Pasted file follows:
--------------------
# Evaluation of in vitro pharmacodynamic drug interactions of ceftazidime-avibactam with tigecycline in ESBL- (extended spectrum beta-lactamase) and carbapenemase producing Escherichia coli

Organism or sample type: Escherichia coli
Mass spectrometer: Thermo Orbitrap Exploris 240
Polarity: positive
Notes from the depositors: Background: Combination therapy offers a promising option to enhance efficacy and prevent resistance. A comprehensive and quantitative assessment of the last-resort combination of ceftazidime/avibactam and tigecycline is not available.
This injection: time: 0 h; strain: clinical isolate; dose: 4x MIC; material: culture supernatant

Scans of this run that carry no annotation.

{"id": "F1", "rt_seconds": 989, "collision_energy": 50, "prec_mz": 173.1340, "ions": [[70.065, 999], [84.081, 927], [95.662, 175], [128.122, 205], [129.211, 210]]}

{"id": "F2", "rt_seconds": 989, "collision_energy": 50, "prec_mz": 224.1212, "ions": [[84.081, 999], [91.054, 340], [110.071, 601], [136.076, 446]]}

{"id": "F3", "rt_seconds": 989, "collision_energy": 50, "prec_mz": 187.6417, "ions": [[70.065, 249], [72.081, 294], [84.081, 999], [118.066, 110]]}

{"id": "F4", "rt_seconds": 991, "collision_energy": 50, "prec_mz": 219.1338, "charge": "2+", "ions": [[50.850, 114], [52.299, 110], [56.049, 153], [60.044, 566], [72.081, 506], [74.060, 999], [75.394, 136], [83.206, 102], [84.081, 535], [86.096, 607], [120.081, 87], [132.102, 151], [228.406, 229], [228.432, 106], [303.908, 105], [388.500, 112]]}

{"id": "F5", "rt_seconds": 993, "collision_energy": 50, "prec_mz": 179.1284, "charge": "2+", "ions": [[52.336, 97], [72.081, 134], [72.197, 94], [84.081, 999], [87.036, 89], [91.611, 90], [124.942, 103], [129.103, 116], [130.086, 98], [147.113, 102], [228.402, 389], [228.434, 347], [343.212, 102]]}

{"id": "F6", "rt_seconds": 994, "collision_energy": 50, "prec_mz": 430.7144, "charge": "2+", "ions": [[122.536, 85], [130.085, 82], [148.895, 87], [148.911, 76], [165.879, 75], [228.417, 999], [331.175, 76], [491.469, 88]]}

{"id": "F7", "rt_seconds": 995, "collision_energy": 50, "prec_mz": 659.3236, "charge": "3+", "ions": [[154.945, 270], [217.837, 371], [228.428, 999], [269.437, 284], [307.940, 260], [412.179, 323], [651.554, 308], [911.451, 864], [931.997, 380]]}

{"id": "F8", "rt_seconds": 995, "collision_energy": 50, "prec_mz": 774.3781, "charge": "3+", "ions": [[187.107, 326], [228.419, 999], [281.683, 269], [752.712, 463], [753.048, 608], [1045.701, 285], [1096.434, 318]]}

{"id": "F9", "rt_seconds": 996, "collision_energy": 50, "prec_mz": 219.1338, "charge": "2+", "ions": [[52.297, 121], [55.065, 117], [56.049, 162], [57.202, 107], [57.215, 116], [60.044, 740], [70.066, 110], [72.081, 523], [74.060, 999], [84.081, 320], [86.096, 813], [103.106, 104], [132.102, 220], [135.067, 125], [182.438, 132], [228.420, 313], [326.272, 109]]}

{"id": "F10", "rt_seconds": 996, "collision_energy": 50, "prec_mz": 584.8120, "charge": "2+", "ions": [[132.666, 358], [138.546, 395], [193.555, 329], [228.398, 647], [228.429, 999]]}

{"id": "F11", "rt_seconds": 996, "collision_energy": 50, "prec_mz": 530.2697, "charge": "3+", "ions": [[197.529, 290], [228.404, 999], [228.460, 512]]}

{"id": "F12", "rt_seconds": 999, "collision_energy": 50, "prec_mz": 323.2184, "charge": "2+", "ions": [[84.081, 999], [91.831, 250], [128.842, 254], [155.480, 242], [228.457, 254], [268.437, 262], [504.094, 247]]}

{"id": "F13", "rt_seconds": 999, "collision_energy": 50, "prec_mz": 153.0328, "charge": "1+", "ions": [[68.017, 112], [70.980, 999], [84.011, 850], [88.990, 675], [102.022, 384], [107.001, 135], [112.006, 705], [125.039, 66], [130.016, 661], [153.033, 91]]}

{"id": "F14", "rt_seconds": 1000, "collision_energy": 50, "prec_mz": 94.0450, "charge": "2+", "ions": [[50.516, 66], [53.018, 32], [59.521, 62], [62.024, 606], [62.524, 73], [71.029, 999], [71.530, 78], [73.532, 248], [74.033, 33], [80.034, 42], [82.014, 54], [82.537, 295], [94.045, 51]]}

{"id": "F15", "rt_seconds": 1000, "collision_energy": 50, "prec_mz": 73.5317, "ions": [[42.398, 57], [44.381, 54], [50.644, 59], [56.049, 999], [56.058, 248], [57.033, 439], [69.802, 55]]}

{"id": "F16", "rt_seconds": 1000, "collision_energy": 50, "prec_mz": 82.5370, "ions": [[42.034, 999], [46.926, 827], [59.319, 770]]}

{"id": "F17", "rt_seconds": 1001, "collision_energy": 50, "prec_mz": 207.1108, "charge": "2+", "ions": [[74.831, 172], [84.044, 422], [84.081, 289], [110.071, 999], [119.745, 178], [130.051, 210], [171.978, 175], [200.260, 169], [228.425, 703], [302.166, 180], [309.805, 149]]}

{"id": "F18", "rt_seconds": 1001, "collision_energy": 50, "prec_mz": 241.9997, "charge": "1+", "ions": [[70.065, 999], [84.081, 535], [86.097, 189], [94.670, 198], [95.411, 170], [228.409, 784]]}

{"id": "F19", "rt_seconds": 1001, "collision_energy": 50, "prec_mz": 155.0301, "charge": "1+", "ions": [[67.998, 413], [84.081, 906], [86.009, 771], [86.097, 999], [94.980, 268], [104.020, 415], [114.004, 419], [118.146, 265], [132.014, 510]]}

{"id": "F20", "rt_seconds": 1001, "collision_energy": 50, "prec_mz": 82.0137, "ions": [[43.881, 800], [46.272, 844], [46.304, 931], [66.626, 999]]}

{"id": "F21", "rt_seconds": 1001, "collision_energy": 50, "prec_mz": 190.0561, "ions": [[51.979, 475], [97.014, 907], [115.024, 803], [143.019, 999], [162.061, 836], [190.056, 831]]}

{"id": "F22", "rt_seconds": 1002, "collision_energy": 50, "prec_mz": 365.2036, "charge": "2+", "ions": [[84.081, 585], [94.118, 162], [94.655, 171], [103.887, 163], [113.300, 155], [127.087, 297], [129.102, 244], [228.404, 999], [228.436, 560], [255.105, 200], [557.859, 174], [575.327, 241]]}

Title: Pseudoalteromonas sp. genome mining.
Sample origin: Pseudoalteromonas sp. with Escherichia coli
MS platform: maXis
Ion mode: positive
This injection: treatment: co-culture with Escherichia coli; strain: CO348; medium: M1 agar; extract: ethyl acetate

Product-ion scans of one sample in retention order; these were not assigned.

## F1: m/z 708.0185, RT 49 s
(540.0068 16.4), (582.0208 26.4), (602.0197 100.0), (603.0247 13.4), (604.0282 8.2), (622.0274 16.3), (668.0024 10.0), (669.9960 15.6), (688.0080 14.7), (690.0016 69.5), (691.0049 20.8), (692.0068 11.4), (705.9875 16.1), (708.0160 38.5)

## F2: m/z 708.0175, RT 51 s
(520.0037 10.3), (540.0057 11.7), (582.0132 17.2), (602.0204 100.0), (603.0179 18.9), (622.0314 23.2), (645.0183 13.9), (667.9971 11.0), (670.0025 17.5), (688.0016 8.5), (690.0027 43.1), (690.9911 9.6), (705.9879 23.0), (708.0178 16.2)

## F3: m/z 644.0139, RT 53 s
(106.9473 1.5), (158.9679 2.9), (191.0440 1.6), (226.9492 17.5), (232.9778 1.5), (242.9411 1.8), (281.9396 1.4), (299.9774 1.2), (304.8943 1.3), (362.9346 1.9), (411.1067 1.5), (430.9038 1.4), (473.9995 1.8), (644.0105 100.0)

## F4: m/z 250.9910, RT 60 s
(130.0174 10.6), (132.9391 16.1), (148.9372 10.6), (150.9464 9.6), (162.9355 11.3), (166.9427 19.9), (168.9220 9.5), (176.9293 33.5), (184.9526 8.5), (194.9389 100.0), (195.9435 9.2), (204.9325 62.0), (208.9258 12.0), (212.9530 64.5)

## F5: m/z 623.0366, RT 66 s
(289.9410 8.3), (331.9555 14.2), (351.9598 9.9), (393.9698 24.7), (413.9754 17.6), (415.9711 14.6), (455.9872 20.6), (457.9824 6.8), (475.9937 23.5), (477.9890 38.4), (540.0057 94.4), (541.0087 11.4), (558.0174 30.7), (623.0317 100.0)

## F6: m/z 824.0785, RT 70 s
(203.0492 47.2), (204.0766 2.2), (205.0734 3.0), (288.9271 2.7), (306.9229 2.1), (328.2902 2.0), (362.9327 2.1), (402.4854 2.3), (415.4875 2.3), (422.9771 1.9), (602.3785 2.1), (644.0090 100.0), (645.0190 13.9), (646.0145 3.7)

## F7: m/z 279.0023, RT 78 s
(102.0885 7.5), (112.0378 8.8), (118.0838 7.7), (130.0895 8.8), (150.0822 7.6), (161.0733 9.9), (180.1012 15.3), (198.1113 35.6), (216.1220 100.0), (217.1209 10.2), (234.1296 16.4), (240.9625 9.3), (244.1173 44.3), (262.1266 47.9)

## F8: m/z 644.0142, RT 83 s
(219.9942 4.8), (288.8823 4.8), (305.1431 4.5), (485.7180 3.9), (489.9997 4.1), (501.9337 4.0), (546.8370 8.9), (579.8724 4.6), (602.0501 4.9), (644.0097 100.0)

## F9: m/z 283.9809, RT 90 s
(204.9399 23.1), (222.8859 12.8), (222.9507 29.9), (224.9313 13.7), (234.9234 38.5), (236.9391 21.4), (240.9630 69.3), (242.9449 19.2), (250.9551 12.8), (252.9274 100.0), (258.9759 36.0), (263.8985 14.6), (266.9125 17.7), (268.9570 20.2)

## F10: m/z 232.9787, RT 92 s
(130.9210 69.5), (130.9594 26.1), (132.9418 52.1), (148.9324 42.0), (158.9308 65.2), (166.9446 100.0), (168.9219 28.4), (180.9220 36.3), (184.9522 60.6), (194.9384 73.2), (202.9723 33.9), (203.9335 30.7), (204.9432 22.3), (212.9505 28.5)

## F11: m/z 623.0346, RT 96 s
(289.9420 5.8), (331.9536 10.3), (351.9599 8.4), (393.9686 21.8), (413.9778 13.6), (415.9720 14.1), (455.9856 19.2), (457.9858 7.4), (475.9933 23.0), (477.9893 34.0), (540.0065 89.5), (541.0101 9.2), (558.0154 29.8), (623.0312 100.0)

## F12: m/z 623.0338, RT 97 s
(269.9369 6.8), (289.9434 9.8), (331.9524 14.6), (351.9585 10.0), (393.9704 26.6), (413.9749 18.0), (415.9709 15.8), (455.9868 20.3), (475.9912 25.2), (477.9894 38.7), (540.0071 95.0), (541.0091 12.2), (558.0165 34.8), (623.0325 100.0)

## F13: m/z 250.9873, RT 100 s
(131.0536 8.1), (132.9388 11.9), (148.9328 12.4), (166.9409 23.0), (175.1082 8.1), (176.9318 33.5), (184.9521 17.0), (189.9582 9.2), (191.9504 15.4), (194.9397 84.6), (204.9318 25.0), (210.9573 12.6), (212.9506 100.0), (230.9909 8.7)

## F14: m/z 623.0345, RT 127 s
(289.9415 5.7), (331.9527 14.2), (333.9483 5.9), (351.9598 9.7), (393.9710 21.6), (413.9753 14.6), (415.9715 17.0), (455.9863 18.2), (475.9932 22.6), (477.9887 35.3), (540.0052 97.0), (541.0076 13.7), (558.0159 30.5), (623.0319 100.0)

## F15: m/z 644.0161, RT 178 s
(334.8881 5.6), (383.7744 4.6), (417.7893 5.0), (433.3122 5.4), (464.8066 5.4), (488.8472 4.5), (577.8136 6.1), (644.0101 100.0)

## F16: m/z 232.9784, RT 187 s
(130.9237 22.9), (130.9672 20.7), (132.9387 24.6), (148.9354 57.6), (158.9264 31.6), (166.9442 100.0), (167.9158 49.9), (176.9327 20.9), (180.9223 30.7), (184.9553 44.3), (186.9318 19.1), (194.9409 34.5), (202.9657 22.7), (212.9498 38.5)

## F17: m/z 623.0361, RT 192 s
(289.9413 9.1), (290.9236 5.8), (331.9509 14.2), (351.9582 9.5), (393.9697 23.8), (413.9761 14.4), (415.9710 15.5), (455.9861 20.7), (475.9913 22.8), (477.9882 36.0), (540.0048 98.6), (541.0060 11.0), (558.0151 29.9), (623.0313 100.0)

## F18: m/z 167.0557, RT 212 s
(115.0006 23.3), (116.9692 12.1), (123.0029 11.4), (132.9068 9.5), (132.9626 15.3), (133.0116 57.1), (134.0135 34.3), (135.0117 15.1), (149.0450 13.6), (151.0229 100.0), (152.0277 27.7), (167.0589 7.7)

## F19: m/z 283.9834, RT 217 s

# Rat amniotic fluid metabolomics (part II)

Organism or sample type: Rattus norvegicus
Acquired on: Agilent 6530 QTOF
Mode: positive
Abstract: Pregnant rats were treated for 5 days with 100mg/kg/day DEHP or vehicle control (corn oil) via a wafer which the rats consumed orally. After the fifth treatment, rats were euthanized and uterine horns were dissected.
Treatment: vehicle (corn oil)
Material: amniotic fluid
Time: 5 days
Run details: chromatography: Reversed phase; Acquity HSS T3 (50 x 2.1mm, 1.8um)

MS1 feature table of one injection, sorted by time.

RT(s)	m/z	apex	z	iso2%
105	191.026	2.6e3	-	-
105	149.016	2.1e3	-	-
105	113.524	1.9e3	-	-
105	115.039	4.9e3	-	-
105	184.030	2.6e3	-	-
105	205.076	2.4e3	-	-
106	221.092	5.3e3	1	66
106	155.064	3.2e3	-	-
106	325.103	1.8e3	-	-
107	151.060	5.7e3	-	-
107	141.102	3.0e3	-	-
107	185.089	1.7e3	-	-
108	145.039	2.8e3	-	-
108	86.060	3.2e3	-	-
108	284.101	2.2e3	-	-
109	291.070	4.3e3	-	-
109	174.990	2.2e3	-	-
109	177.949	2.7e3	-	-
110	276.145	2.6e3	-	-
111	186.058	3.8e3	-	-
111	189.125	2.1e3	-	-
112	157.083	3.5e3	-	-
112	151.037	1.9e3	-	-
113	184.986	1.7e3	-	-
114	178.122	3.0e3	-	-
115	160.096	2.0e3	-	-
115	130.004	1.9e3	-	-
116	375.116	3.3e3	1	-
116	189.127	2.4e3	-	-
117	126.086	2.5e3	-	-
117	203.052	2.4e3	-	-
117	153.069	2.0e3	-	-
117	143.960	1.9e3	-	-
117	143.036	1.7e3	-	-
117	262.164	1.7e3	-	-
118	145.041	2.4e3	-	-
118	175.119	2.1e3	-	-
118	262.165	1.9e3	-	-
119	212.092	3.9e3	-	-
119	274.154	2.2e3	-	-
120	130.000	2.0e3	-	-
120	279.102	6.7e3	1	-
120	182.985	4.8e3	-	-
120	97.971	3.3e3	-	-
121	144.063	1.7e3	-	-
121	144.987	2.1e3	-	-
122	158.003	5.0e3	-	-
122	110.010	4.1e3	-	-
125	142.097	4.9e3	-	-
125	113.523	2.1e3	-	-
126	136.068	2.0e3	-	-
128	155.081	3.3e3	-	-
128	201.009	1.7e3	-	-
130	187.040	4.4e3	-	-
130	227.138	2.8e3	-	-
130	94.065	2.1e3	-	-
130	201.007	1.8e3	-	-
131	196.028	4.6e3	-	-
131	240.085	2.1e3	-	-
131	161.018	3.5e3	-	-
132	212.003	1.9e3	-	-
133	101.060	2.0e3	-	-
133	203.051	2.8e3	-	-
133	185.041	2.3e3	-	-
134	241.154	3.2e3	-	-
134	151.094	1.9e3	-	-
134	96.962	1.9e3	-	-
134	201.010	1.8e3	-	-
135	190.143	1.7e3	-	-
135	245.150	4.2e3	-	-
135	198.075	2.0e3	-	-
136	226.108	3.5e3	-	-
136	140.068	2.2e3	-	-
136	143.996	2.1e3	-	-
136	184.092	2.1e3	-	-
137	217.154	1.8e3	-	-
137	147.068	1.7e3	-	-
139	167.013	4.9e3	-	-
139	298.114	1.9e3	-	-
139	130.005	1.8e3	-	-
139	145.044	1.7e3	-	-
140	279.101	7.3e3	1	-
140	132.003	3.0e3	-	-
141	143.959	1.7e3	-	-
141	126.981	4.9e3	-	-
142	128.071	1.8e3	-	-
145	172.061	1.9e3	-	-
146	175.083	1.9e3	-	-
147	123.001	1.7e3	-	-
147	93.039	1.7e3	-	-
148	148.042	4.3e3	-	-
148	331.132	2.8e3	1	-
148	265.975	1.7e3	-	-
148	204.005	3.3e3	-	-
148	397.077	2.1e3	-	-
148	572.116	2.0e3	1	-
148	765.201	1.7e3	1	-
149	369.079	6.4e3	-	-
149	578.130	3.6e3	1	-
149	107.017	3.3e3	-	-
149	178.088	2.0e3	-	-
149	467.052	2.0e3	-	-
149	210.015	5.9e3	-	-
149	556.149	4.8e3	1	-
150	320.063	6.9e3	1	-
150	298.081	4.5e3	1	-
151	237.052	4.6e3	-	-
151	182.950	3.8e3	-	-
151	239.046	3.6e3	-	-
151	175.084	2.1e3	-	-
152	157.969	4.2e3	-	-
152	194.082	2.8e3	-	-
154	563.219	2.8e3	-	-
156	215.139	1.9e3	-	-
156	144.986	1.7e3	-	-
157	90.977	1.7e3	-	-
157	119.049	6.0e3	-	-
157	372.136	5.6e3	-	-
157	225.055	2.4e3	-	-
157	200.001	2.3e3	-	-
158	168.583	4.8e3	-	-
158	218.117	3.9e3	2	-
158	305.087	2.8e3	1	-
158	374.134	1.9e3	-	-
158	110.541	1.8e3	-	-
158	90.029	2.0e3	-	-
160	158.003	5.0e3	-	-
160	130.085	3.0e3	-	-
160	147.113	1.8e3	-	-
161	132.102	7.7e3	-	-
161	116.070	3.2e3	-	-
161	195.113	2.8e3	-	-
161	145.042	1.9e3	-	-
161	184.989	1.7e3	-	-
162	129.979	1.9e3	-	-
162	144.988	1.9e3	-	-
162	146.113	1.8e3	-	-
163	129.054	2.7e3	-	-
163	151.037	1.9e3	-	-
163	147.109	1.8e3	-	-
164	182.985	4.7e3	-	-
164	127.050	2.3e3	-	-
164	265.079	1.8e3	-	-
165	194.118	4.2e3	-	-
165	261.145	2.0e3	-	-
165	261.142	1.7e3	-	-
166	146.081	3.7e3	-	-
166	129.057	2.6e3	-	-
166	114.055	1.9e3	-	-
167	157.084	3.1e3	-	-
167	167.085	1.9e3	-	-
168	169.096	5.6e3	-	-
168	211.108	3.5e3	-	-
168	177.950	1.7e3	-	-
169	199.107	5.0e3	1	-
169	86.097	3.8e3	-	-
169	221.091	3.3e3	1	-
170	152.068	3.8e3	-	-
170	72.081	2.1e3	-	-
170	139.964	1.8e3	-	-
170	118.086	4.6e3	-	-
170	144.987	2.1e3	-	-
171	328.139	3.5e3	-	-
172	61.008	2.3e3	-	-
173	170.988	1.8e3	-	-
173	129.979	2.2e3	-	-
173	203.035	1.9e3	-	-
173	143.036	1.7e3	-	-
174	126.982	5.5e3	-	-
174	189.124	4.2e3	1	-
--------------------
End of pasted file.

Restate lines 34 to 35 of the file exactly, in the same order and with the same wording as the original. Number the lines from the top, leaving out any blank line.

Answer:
This injection: treatment: co-culture with Escherichia coli; strain: CO348; medium: M1 agar; extract: ethyl acetate

Product-ion scans of one sample in retention order; these were not assigned.